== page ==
Google employees are scrambling for answers from leadership and from colleagues as the company undergoes a massive layoff.
On Friday, Alphabet-owned Google announced it was cutting 12,000 employees, roughly 6% of the full-time workforce. While employees had been bracing for a potential layoff, they are questioning leadership about the criteria for layoffs which surprised some employees, who woke up to find their access to company properties cut off. Some of the laid-off employees had been long-tenured or recently promoted, raising questions about the criteria used to decide whose jobs were cut.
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Shortly after CEO Sundar Pichai’s initial email to employees Friday morning, Google’s search boss Prabhakar Raghavan sent an email to employees saying he “also feels the responsibility to reach out” and asking for them to save questions for next week’s town hall. There will be “bumps in the road” as the organization moves forward with the layoffs, Raghavan noted.
The company provided an FAQ for the layoffs, which CNBC has seen, but employees have complained that it doesn’t give much detail on many answers. Employees have flooded Dory, the company’s question-asking platform, and set up virtual communities to figure out who’s been laid off and why. Directors have been telling employees to hold questions for the town hall taking place next week.
Google did not immediately respond to a request for comment.
The scramble highlights the challenges Google could face in maintaining a supportive and productive company culture for its restive workforce of more than 160,000 full-time employees. Further confrontations are possible, as the company said it plans to lay off international employees but has yet to determine which ones.
So far in the U.S., employees have been laid off across business units including Chrome, Cloud, and its experimental Area 120 unit. Some employees working on the company’s artificial intelligence programs were also laid off, according to Bloomberg.
A list of top-rated inquiries from employees, viewed by CNBC, contained pointed questions for executives.
“How were the layoffs decided? Some high performers were let go from our teams,” one top-rated question read. “This negatively impacts the remaining Googlers who see someone with high recognition, positive reviews, promo but still getting laid off.”
“What metrics were used to determine who was laid off?” another top-rated question read. “Was the decision based on their performance, scope of work, or both, or something else?”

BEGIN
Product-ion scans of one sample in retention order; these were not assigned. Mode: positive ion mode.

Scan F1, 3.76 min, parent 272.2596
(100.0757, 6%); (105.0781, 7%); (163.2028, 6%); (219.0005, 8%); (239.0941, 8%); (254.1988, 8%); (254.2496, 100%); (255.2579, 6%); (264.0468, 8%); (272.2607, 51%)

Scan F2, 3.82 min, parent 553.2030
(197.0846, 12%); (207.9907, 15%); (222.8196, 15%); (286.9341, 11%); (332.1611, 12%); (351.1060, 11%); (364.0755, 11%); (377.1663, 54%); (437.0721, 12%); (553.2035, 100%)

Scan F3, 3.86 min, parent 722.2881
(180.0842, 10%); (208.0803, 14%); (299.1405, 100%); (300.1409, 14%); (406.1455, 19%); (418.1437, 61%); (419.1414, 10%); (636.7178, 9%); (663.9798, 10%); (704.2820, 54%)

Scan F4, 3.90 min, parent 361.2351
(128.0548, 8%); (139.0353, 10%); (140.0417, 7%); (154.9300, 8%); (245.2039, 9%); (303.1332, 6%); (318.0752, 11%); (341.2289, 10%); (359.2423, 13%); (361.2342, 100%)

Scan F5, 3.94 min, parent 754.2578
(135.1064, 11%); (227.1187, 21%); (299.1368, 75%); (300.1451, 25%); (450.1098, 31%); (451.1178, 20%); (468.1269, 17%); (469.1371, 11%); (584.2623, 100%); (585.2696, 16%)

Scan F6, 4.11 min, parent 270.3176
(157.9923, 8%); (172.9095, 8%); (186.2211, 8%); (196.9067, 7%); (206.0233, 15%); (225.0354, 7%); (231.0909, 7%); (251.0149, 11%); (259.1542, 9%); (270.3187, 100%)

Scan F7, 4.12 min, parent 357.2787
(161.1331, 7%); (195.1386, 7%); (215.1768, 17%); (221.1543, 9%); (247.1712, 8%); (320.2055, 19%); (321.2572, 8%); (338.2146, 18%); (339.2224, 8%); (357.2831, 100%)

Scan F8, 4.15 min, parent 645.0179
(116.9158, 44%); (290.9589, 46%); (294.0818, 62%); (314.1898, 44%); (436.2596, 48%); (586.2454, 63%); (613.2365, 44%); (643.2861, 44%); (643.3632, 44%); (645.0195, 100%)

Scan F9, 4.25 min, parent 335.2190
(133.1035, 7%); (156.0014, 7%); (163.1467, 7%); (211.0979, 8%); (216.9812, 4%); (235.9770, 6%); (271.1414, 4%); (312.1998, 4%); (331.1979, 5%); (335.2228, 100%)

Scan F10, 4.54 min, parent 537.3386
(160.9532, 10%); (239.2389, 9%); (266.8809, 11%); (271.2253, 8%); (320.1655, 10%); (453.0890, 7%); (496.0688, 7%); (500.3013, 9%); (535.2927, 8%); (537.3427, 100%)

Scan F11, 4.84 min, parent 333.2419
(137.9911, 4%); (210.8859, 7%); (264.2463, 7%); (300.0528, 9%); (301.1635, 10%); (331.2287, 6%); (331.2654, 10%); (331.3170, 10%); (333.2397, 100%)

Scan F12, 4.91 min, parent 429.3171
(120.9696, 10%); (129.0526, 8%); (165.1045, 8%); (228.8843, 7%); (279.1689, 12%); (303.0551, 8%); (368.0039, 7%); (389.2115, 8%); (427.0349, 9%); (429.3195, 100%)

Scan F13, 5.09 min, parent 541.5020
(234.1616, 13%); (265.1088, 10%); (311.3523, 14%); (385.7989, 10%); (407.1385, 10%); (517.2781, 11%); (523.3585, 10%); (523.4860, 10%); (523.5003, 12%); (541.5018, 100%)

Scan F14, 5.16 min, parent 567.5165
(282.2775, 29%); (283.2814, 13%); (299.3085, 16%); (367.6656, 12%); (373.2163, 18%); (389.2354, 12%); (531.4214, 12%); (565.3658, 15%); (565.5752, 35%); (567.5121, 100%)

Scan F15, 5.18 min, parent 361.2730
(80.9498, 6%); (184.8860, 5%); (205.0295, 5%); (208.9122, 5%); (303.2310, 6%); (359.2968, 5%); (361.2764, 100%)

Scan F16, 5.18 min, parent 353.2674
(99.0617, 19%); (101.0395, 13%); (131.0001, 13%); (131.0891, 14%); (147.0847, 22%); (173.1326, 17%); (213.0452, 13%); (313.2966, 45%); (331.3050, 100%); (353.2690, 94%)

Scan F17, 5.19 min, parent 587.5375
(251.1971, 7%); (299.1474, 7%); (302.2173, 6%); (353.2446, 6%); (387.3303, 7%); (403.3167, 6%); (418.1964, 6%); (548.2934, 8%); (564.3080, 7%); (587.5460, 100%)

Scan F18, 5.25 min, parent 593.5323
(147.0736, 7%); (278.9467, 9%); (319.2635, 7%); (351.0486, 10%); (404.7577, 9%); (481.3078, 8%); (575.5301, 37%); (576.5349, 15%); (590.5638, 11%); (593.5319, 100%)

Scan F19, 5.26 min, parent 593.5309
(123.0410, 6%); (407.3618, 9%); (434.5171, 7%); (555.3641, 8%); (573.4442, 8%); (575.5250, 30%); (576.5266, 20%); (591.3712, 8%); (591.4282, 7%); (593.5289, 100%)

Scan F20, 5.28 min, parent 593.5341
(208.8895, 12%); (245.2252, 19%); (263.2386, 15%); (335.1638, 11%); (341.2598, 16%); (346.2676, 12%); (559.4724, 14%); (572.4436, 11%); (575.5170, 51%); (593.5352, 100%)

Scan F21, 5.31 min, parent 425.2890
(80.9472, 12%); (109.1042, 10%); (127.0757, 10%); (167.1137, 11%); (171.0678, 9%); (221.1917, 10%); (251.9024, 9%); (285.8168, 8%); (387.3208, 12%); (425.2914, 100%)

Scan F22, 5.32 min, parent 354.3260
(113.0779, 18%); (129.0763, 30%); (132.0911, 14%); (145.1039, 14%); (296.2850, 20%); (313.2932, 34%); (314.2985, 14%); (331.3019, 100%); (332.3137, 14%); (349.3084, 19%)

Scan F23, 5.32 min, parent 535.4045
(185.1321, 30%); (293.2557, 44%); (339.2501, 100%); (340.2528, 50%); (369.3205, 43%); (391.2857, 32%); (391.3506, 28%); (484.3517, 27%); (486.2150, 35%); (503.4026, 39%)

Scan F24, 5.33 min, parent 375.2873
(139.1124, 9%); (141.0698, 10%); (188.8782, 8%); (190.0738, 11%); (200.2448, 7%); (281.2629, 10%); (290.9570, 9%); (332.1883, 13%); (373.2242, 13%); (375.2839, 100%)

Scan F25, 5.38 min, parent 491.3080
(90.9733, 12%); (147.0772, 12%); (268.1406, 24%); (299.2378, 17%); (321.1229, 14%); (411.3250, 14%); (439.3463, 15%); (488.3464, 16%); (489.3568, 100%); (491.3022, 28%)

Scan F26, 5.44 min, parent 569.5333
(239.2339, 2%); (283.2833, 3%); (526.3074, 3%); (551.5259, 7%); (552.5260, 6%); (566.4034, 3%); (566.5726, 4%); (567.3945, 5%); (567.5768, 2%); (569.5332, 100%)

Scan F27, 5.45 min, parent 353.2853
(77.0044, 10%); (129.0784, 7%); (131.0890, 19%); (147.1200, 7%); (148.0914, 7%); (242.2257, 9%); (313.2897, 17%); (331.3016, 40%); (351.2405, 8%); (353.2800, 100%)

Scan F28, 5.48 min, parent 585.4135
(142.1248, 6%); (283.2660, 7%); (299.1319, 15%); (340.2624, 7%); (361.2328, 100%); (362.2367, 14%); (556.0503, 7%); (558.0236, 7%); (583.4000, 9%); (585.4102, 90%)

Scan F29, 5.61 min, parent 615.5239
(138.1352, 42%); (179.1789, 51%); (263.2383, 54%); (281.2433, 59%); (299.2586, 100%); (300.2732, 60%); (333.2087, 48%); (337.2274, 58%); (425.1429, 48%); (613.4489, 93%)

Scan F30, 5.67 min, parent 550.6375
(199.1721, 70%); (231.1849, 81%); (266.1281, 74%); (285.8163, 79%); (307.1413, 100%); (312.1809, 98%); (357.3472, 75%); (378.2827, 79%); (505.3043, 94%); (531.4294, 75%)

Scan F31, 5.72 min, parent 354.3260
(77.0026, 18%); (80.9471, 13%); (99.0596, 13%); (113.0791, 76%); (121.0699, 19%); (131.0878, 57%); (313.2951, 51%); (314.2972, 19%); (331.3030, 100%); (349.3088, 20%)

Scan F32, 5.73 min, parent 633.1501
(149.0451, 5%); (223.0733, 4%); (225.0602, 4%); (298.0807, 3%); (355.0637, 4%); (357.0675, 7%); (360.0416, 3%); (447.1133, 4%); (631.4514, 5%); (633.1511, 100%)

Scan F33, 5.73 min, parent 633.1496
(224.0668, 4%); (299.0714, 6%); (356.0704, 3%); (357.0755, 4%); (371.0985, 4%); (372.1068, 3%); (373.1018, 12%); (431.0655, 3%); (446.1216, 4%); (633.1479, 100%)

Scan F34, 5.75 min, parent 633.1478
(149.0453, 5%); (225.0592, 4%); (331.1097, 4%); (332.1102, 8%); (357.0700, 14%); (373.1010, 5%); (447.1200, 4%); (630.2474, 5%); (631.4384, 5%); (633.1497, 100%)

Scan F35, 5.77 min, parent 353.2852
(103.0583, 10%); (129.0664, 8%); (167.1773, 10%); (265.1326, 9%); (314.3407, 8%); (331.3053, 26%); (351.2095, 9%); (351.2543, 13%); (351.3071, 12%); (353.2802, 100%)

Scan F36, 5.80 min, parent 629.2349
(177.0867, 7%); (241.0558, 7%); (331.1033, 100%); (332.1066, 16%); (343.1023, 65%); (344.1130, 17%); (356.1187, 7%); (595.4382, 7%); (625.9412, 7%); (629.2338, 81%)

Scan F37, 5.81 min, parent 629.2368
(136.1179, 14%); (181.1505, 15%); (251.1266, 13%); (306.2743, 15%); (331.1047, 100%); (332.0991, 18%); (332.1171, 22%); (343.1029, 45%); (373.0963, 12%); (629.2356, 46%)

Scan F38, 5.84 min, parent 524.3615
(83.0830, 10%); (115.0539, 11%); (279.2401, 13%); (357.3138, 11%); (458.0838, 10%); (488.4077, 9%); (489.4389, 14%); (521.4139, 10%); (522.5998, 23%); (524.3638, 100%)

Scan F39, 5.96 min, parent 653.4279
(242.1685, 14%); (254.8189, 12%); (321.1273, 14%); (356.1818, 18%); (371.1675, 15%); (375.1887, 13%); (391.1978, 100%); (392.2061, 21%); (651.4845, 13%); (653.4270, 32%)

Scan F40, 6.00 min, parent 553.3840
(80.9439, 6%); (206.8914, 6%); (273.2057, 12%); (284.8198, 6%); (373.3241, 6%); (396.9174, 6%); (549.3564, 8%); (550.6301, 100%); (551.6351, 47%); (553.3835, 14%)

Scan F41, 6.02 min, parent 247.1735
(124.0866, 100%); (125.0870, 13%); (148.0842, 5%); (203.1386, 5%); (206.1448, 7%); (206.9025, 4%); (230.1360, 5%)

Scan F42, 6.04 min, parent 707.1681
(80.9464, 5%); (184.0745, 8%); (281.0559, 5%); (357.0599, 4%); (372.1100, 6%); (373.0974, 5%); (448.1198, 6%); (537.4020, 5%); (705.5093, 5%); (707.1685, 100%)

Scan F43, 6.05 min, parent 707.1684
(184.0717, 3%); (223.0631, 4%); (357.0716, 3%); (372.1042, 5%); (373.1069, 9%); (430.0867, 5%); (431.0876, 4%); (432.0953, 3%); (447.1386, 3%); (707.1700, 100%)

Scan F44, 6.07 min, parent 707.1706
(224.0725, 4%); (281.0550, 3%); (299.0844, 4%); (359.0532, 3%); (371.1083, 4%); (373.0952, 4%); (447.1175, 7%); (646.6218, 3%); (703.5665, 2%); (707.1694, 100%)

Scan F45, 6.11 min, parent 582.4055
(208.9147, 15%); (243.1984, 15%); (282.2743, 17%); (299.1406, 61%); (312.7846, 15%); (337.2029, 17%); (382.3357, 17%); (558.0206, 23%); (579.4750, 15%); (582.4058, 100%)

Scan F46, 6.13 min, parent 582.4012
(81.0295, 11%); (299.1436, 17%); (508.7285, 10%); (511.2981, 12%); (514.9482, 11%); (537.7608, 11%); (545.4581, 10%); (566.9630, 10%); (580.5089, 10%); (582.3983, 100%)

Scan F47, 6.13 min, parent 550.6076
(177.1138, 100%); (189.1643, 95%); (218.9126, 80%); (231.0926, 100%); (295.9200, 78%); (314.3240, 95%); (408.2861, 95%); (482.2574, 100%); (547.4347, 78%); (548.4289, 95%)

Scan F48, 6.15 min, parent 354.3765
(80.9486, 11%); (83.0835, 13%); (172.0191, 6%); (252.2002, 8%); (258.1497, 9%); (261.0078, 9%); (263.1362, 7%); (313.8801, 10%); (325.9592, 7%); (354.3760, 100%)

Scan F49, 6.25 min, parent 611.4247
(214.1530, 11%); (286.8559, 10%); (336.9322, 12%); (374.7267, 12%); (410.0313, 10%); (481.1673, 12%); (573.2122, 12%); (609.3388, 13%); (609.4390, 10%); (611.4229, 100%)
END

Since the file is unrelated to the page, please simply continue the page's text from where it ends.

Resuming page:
Another asked: “How much runway are we hoping to gain with the layoffs?” and “Would you explain clearly what the layoff allows Google to do that Google could not have done without layoffs?”
Another highly rated one questioned CEO Sundar Pichai’s statement, which said, “I take full responsibility for the decisions that led us here.”
“What does taking full responsibility entail?,” one employee asked on Dory. “Responsibility without consequence seems like an empty platitude. Is leadership forgoing bonuses and pay raises this year? Will anyone be stepping down?”
Some employees came together on their own, organizing ad hoc groups to try and get answers. Employees created a Google doc spreadsheet as a way to keep track of people who were laid off and which part of the business they worked in.
More than 5,000 laid-off employees started a Discord channel called Google post-layoffs, ranging in topics from venting to labor organizing and visa immigration. Some employees organized virtual Google meetings with people on video calls. Others tried to organize physical meet-ups.
Some turned to the company’s internal meme-generator as a means to connect with each other, for answers and for comfort.
One meme showed Mila Kunis from the film “Friends with Benefits.” Kunis spoke to the Google logo, saying the line: “The sad thing is, I actually thought you were different.” Another meme showed former President Bill Clinton gesturing the word “zero” with the title “Leadership paycut.”
“Alphabet leadership claims ‘full responsibility’ for this decision, but that is little comfort to the 12,000 workers who are now without jobs,” said Parul Koul, executive chair of Alphabet Workers Union-CWA in a statement Friday. “This is egregious and unacceptable behavior by a company that made $17 billion dollars in profit last quarter alone.”